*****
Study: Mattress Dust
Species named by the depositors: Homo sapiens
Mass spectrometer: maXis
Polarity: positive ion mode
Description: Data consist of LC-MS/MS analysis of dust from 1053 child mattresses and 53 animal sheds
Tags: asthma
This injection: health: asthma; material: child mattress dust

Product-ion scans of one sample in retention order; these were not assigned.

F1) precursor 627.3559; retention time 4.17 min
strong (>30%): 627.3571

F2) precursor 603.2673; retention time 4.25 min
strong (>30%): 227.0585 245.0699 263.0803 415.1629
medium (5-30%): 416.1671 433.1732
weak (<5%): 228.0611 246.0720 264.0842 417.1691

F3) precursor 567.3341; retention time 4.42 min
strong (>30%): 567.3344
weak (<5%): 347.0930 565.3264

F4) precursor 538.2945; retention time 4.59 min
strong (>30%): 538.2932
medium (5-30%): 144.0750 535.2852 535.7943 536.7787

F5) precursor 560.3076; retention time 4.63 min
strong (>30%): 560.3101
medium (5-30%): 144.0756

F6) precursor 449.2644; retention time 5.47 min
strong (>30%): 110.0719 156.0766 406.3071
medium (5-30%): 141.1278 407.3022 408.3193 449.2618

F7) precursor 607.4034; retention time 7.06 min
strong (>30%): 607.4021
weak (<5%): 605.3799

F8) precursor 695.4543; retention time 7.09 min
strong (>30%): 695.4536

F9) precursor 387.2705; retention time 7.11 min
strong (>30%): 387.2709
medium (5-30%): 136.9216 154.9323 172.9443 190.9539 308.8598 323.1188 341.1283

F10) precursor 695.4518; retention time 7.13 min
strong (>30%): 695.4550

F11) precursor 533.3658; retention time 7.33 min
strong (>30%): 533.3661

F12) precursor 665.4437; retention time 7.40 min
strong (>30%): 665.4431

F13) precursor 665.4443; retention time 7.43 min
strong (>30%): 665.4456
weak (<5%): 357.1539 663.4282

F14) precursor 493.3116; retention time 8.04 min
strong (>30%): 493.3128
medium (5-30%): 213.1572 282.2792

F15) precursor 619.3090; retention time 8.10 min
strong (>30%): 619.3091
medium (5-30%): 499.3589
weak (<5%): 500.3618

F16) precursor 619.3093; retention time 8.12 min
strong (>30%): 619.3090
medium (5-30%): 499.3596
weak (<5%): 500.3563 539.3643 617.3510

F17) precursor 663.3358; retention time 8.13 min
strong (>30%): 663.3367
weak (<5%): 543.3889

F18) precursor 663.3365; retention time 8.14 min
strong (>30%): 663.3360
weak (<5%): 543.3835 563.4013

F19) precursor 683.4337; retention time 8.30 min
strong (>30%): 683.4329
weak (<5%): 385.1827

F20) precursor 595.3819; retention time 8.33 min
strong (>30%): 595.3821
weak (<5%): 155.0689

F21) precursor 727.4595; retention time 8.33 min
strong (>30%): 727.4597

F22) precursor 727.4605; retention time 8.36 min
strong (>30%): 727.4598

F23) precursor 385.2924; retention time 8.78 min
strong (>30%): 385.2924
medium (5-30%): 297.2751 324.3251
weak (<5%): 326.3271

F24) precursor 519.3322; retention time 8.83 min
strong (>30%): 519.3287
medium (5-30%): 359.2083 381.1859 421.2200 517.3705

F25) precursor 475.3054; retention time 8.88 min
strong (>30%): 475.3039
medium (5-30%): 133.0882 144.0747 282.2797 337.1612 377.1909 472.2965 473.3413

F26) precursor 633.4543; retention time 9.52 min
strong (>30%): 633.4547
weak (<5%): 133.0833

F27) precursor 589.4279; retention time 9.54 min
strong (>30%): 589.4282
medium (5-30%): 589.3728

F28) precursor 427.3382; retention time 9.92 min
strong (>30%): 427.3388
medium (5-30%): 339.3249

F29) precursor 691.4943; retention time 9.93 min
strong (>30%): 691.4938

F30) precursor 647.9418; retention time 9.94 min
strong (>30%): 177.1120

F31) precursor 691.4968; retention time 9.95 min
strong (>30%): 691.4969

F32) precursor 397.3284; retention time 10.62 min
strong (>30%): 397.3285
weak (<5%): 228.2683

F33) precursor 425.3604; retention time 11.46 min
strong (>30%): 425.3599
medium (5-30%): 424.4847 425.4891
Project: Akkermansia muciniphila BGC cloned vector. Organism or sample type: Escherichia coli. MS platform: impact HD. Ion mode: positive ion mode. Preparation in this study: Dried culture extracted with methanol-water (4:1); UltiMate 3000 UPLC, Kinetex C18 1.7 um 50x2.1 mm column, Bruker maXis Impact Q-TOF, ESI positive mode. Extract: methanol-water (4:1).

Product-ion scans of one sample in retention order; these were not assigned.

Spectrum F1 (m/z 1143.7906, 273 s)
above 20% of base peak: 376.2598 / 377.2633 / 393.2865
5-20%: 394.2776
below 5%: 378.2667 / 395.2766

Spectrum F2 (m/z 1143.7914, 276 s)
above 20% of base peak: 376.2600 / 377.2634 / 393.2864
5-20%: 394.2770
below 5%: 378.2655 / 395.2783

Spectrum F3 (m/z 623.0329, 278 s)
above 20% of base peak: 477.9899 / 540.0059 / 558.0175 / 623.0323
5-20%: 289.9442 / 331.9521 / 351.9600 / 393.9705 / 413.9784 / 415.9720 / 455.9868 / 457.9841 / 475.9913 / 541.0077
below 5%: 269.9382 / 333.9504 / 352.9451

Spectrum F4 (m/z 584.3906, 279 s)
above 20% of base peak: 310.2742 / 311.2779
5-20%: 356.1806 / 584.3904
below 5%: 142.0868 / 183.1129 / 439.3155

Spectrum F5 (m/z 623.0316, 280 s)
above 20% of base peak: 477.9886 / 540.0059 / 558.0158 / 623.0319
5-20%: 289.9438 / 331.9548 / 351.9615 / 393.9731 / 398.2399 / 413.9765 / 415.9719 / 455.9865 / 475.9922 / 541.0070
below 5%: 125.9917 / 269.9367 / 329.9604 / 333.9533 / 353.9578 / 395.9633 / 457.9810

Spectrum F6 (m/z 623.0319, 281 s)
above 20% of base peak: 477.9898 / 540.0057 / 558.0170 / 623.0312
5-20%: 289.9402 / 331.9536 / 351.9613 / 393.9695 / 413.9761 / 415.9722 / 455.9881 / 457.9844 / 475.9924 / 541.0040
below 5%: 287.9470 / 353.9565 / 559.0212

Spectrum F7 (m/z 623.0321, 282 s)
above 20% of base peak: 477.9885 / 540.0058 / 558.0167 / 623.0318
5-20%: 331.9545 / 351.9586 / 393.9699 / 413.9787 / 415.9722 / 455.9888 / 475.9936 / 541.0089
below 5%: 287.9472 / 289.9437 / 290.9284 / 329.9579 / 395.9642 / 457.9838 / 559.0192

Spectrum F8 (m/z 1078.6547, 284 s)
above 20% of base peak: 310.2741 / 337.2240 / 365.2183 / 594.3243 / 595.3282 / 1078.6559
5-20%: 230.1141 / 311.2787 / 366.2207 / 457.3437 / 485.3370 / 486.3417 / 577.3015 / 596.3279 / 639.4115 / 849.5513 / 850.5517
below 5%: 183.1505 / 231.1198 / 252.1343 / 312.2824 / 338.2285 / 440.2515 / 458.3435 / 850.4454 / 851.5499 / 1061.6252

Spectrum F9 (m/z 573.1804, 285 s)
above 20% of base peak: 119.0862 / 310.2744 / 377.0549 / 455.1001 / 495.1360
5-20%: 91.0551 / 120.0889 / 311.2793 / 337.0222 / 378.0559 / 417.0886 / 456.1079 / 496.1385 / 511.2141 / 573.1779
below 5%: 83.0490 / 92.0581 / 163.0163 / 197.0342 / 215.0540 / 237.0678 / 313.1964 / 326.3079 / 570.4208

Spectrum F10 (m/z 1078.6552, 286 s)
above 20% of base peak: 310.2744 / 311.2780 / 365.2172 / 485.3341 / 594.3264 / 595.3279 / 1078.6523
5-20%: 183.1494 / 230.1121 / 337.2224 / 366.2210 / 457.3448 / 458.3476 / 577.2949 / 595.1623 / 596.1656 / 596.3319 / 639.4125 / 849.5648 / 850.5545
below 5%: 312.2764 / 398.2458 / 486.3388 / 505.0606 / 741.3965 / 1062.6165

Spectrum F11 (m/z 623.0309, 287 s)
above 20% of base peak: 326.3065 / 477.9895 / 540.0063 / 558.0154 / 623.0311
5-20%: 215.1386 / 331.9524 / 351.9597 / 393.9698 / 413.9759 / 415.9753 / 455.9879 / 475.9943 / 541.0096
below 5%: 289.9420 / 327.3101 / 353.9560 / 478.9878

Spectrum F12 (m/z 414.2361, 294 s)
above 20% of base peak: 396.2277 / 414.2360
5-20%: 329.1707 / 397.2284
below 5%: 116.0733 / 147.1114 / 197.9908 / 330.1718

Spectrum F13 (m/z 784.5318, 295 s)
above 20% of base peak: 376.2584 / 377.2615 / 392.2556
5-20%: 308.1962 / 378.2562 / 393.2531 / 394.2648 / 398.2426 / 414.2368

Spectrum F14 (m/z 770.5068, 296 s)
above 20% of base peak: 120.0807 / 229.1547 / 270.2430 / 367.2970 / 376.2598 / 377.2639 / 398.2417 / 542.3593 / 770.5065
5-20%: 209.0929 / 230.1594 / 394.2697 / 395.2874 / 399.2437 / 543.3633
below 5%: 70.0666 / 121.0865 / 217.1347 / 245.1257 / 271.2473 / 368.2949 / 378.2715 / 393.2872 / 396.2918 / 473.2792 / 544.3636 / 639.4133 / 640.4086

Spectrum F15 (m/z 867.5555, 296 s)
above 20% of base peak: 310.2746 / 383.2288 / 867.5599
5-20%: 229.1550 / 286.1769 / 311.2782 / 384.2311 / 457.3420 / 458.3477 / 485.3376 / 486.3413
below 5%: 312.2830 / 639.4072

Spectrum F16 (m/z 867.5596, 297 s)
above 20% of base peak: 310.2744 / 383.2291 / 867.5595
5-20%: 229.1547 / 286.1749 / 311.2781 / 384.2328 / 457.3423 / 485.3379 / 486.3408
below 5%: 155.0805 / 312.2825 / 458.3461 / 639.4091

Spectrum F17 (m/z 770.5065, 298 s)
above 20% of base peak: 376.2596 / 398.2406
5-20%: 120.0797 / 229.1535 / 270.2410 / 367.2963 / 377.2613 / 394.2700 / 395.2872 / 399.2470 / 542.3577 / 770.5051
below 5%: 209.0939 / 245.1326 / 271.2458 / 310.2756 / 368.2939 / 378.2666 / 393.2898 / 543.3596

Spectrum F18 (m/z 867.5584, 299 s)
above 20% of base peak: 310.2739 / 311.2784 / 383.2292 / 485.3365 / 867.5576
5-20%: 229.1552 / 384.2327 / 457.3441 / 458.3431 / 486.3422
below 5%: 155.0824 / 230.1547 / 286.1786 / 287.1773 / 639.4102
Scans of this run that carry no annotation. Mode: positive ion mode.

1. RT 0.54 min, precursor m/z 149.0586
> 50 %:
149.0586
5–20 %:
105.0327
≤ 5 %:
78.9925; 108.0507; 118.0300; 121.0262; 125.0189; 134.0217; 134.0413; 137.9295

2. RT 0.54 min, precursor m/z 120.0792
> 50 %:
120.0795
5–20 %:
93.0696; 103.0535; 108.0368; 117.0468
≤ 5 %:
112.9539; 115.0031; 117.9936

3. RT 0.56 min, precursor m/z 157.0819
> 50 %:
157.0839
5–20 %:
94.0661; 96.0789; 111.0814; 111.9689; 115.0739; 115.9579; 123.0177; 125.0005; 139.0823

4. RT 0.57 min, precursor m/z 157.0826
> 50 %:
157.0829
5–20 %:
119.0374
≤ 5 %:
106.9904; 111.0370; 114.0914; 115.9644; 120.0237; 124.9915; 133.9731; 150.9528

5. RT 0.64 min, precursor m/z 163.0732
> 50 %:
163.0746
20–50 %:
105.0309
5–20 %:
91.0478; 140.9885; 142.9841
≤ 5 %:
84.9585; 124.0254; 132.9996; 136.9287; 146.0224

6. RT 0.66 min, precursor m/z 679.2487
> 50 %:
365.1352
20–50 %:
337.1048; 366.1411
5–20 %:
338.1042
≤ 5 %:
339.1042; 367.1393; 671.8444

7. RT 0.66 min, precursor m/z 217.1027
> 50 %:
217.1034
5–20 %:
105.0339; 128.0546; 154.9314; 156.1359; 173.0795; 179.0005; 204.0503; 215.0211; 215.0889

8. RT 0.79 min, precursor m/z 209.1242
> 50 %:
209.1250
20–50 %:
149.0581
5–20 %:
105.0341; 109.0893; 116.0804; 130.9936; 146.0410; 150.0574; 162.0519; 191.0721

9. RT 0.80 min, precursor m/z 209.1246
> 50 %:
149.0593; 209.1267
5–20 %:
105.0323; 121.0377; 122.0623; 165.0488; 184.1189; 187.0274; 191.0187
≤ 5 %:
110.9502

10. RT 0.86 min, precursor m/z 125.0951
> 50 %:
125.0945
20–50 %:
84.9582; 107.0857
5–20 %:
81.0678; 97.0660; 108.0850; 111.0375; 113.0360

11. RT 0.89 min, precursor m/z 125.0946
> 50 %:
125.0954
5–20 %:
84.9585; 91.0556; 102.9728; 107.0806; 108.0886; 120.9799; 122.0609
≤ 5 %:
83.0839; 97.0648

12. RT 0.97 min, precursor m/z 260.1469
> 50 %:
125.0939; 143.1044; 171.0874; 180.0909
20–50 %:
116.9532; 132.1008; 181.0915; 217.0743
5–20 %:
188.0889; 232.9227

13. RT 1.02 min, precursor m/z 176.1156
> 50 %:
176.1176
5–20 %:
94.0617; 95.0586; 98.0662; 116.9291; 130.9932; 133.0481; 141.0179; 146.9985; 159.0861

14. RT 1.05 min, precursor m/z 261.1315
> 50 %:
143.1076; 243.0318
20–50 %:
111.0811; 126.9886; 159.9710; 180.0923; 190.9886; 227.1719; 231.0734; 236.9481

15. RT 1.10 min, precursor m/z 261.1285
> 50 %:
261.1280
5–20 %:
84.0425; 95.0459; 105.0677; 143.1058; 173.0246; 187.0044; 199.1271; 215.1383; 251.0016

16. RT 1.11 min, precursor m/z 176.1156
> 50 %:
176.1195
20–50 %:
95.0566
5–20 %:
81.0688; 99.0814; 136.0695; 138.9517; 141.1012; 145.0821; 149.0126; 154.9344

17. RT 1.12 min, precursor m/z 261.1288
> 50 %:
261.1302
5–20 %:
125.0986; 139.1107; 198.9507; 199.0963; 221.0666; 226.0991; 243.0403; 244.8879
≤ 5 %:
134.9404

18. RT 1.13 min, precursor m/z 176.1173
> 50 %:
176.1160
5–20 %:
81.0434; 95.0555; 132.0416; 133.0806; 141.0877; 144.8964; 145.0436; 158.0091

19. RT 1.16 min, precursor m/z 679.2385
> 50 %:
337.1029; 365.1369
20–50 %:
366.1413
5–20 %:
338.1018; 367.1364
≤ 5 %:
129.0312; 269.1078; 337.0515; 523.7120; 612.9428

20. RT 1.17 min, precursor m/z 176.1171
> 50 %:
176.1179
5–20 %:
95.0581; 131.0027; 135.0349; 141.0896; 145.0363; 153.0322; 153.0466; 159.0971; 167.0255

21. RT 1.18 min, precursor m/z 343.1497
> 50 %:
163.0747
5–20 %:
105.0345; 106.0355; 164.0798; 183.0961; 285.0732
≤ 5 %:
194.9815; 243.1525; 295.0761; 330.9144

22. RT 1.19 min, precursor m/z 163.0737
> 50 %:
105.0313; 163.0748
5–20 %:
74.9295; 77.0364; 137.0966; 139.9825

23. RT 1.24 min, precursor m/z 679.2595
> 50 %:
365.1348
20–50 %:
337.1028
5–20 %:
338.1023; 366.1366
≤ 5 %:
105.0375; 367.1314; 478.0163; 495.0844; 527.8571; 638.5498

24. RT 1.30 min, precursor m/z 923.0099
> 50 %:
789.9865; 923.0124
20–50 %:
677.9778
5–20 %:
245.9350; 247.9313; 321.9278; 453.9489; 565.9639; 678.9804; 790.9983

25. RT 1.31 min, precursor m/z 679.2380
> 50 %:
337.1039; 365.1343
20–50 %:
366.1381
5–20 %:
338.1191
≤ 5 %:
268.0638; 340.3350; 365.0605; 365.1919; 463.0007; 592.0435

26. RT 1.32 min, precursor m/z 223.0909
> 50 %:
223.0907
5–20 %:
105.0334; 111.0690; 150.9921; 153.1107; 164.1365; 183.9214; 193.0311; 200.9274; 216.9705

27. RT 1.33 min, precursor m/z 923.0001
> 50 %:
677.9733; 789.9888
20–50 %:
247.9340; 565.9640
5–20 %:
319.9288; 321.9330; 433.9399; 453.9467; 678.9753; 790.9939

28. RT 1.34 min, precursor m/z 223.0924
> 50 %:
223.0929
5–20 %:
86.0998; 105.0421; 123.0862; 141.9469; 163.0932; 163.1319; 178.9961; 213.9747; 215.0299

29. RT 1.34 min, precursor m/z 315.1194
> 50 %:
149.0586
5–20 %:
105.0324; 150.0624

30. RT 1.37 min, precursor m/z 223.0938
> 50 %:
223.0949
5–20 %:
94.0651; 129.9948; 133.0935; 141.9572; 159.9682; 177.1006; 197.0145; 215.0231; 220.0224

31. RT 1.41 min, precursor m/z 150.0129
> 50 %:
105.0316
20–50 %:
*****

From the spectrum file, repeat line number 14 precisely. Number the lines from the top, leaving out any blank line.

weak (<5%): 228.0611 246.0720 264.0842 417.1691